Christmas packaging should be designed in such a way that it drives brand loyalty amongst your existing customer base, as well as aiming to foster this with new customers too.
Your packaging can do this through the use of colours, graphic designs, messaging and effectively arousing positive emotions – be this a sense of inclusivity, luxury, care for the environment, or even evoking positive childhood memories.
Limited edition packaging can also be a driver of sales amongst your existing customers, especially when combined with suitable promotional activity. A limited run will generate a feeling of scarcity which is a powerful way to increase sales of more expensive items.
Personalisation can be difficult to implement at scale, but should be considered on your packaging.
For example, offering personalised notes included with ecommerce orders can be a great way to make that gift extra special.
Digital printing can allow for personalised packs and products too, which not only increases the perceived value of the item, but also shows a level of though and consideration (which reflects well on both the gift giver and your brand).
Reusable / value added
A criticism of much seasonal packaging is that effectively increases the amount of material used, has a harmful effect on the environment, and leads to the burden of disposal falling on the end recipient.
However, a way to avoid these negative associations – whilst also boosting perceived value in store – is to design your packaging to add value to the products being sold.
This could be for example a gift box or case that is retained by the recipient for ongoing storage of the items (or even for another purpose).
This is a real win-win for brands – as not only is the product seen as being more desirable and more valuable (leading to higher sales at a higher cost), but also allows for your branding / logos to remain in the conscience of the consumer as the pack retained for a period of time.
Align with existing branding
Loyal customers will be looking for your products when purchasing gifts for their loved ones (or even for themselves). They are already aware of the benefits and qualities that your products bring.
However, if your seasonal packaging is so far removed from your existing branding it can turn off your loyal customer base. Even worse, it can mean they miss your products all together.
This also potentially lets in competitors who then have the chance to showcase their products (customers who you may never win back).
As such, you must strike the balance between your festive packaging looking different enough to appear special, but remain close enough to your branding to reassure existing customers and maintain your previously earned brand loyalty and recognition.
Have a promotional strategy
Whilst seasonal packaging is a great marketing tool in its own right, even with the perfect packs it is still crucial to have an overall promotional plan in place.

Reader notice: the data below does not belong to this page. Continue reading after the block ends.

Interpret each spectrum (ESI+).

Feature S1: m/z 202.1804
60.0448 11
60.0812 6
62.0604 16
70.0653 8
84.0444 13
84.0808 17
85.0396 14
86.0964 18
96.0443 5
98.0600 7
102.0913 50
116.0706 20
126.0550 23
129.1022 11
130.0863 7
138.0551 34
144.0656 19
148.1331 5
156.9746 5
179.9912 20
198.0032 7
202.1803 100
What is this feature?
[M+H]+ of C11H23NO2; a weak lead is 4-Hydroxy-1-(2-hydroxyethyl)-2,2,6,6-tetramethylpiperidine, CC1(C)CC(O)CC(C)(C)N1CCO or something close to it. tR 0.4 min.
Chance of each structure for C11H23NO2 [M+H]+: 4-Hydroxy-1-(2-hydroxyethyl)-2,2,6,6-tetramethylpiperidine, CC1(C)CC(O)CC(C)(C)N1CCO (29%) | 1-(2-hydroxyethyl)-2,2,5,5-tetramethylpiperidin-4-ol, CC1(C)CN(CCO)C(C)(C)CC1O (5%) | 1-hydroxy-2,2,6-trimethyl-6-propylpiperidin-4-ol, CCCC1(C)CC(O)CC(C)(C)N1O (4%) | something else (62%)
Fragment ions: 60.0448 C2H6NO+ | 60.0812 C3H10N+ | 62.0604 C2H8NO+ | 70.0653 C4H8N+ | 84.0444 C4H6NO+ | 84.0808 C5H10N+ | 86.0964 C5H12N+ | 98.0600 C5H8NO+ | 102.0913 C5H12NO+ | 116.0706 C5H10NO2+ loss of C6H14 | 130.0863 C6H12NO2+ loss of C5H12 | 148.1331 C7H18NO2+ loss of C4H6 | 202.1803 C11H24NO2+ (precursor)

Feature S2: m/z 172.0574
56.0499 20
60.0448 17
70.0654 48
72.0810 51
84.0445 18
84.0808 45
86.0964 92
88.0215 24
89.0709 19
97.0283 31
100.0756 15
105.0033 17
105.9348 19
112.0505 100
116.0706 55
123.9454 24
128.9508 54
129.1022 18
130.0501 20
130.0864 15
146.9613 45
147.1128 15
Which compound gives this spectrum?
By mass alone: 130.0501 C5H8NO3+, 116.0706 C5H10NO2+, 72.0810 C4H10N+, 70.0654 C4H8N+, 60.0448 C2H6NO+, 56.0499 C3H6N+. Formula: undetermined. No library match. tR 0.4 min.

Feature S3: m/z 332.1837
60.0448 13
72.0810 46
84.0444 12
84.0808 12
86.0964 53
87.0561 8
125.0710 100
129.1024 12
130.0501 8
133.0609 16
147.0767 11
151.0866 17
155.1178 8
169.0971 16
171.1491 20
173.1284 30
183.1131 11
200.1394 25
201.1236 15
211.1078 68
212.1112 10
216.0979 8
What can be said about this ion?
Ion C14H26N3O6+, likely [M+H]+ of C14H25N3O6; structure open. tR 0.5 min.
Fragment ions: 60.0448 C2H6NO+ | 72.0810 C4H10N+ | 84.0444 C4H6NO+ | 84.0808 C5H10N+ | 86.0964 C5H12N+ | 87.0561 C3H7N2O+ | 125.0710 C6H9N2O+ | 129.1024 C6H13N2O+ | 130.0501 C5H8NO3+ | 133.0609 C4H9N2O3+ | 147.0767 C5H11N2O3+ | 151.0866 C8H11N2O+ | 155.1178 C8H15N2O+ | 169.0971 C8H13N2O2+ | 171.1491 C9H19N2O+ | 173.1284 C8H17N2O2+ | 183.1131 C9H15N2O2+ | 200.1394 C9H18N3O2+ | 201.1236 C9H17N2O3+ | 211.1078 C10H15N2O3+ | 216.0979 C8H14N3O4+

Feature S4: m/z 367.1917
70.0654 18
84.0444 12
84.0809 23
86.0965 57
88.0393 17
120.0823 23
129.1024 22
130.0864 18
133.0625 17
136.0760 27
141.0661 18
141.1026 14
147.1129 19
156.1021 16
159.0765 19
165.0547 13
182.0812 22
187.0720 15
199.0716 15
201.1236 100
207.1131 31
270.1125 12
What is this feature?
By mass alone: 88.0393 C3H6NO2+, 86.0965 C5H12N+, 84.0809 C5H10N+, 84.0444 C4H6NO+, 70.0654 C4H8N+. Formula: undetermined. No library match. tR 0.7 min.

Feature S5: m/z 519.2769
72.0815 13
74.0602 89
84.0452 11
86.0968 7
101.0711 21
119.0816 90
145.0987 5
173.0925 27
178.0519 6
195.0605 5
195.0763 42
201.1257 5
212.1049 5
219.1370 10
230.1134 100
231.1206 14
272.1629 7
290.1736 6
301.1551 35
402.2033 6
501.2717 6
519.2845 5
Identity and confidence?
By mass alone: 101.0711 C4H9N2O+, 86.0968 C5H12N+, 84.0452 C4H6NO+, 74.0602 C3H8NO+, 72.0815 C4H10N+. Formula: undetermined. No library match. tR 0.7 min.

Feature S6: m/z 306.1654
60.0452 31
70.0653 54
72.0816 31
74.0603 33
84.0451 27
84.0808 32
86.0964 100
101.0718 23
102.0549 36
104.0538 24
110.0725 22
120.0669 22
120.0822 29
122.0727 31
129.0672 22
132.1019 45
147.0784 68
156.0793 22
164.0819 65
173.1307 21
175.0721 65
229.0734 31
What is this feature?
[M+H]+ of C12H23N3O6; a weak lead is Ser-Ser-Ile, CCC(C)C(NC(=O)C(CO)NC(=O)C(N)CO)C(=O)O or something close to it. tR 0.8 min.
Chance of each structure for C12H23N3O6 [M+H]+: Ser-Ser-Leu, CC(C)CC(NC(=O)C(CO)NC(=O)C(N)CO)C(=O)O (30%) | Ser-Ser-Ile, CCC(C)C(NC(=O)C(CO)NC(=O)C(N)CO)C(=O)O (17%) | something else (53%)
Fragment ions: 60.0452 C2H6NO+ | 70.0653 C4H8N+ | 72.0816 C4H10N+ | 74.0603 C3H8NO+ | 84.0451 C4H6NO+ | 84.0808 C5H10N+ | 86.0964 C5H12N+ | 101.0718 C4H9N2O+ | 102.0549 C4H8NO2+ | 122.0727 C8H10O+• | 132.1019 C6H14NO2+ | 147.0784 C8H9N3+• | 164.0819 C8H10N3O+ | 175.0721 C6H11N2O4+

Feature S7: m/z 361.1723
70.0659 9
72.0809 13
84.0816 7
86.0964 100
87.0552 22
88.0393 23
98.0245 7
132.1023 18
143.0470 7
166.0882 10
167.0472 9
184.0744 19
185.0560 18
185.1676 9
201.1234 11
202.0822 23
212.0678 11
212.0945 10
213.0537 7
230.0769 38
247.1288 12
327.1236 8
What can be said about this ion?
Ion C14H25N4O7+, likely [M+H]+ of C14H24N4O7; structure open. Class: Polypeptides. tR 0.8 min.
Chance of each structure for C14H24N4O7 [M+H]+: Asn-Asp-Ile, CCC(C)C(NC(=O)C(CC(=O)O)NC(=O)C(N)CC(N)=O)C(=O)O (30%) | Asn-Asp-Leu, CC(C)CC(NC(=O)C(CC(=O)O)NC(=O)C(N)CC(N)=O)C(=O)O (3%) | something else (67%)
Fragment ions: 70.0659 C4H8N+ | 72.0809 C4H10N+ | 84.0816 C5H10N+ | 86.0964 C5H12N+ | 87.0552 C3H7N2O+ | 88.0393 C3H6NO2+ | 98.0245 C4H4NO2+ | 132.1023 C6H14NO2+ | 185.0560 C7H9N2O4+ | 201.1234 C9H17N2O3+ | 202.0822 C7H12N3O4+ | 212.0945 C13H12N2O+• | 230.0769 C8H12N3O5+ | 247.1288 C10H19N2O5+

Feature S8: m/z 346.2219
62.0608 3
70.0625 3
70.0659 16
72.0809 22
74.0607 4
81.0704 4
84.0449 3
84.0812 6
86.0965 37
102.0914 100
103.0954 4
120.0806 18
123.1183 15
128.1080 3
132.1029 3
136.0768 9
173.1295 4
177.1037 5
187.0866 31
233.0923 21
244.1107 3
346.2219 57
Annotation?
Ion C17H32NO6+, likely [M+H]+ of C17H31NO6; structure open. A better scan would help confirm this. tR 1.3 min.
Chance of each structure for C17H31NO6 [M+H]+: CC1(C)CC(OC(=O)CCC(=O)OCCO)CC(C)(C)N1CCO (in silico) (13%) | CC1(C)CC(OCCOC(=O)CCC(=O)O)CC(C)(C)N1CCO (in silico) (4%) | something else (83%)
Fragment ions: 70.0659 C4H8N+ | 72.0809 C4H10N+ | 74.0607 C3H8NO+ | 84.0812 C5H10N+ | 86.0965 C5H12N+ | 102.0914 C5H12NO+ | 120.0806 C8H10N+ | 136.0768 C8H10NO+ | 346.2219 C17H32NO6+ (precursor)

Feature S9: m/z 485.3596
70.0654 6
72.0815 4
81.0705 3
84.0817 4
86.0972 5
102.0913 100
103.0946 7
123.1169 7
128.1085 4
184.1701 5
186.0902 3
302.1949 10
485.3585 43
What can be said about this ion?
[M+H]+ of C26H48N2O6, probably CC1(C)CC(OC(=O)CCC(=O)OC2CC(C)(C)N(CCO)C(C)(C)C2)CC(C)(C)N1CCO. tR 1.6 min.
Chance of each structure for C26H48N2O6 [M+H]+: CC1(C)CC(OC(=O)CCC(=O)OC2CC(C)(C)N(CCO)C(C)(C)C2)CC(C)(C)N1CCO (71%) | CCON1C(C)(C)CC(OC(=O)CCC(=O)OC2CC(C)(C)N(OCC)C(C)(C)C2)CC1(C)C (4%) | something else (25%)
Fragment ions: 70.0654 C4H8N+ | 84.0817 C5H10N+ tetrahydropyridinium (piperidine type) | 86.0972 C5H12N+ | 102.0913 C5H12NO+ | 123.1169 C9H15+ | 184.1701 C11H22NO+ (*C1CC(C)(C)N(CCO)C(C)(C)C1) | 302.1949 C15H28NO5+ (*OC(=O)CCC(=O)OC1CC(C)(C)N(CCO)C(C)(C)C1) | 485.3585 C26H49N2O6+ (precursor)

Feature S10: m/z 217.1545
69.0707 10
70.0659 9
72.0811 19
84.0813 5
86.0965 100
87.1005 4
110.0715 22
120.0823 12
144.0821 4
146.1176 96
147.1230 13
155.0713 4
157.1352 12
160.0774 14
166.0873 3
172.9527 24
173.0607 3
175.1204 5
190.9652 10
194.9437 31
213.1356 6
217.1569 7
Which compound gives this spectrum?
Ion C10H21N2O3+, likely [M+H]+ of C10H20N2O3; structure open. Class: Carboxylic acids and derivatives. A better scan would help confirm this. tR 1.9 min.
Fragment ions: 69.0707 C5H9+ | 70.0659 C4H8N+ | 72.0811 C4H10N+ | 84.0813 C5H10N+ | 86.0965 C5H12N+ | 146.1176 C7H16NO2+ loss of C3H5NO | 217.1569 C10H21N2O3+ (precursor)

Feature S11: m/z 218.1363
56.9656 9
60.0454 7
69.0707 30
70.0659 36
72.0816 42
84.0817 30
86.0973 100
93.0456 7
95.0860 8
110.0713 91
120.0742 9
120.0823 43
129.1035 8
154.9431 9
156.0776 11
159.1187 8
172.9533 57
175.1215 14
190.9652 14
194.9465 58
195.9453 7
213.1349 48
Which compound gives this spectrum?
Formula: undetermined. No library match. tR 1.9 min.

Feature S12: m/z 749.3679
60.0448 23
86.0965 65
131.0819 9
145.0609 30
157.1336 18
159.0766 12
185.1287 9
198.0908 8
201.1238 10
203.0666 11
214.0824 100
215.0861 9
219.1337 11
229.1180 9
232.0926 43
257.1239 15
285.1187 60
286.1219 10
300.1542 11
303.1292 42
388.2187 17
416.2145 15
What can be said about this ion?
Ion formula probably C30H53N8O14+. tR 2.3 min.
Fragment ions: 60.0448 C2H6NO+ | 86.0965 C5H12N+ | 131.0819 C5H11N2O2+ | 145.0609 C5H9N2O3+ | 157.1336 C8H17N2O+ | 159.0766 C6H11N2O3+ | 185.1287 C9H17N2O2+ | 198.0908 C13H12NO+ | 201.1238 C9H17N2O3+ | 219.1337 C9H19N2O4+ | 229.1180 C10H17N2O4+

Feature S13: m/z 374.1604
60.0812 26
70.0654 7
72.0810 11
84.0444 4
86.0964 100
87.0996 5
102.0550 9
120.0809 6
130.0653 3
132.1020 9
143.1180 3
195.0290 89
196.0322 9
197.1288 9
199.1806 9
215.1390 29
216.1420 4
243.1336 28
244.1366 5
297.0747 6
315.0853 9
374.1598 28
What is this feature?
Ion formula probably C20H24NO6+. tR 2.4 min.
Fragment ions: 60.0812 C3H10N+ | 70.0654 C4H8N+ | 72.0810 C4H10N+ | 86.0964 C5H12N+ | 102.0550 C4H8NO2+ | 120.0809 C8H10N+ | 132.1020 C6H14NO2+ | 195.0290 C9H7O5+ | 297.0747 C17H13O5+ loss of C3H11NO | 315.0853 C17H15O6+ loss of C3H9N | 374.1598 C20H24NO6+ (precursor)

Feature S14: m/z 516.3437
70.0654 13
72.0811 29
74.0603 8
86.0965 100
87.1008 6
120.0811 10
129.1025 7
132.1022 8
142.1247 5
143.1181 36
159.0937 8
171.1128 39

This can include sending email newsletters to subscribers giving them a “sneak peek” or early access to your seasonal and / or limited-edition packs, general advertising, influencer mentions (including popular unboxing channels on YouTube), and securing prominent positions in retail outlets.
It may also be worth considering coordinated point of sale stands (such as CTUs or FSDUs) which will allow you to place your promotional packs at the locations most likely to grab consumer attention and / or drive impulse purchases.
03: The 7 Don’ts When Planning / Designing Seasonal Packs
The 7 key errors you must avoid at all costs when creating your promotional packaging
Whilst you could nail all of the points detailed above and sit back, safe in the belief that your seasonal packaging will soon be ramping up your sales, it is also incredibly important that you avoid the 7 pitfalls detailed below. Each of which could seriously dent your performance
- Overestimate stock
- Overspend on your packaging / design
- Focus on holidays which are too specific
- Focus on the wrong holidays / demographics
- Mimic competitors
- Lose your brand differentiators
- Make basic mistakes on your artwork
Don’t overestimate stock
Whilst it can be easily done (especially with difficulties forecasting in the current climate) it is important to not overestimate the stock levels of seasonal packaging you require.
Firstly, whilst flooding the market can be a good tactic in certain scenarios, being too visible can erode any exclusivity that seasonal packs would normally convey (this is more critical with luxury and higher value products).
Secondly, it could also mean the need to significantly discount products towards the end of the seasonal period in order to avoid having unsellable festive lines. This in turn could have an impact on your brand positioning (a luxury or upmarket brand discounting large volumes of products / packs can harm your brand equity).
And finally, you may be left with a large amount of packaging that you simply have to write off (and the financial implications of this).
It can be quite easy to get carried away with your festive or seasonal packaging, with a new print, specialist finishes, a unique structural design, mix of materials, larger dimensions etc.
But this can quickly lead to costs ballooning. And if the market you operate in is particularly price sensitive, these limited-edition packs could quickly erode your margin.
Other factors to consider include larger packs – whilst grabbing more attention in store – are also more costly to ship. If form is prioritised over function, then you could see increased incidences of items being damaged in transit too.
In essence, the more you spend on your seasonal packaging, the bigger the risks you are taking (especially considering the potential for over-ordering as detailed above). It is important to find the right balance.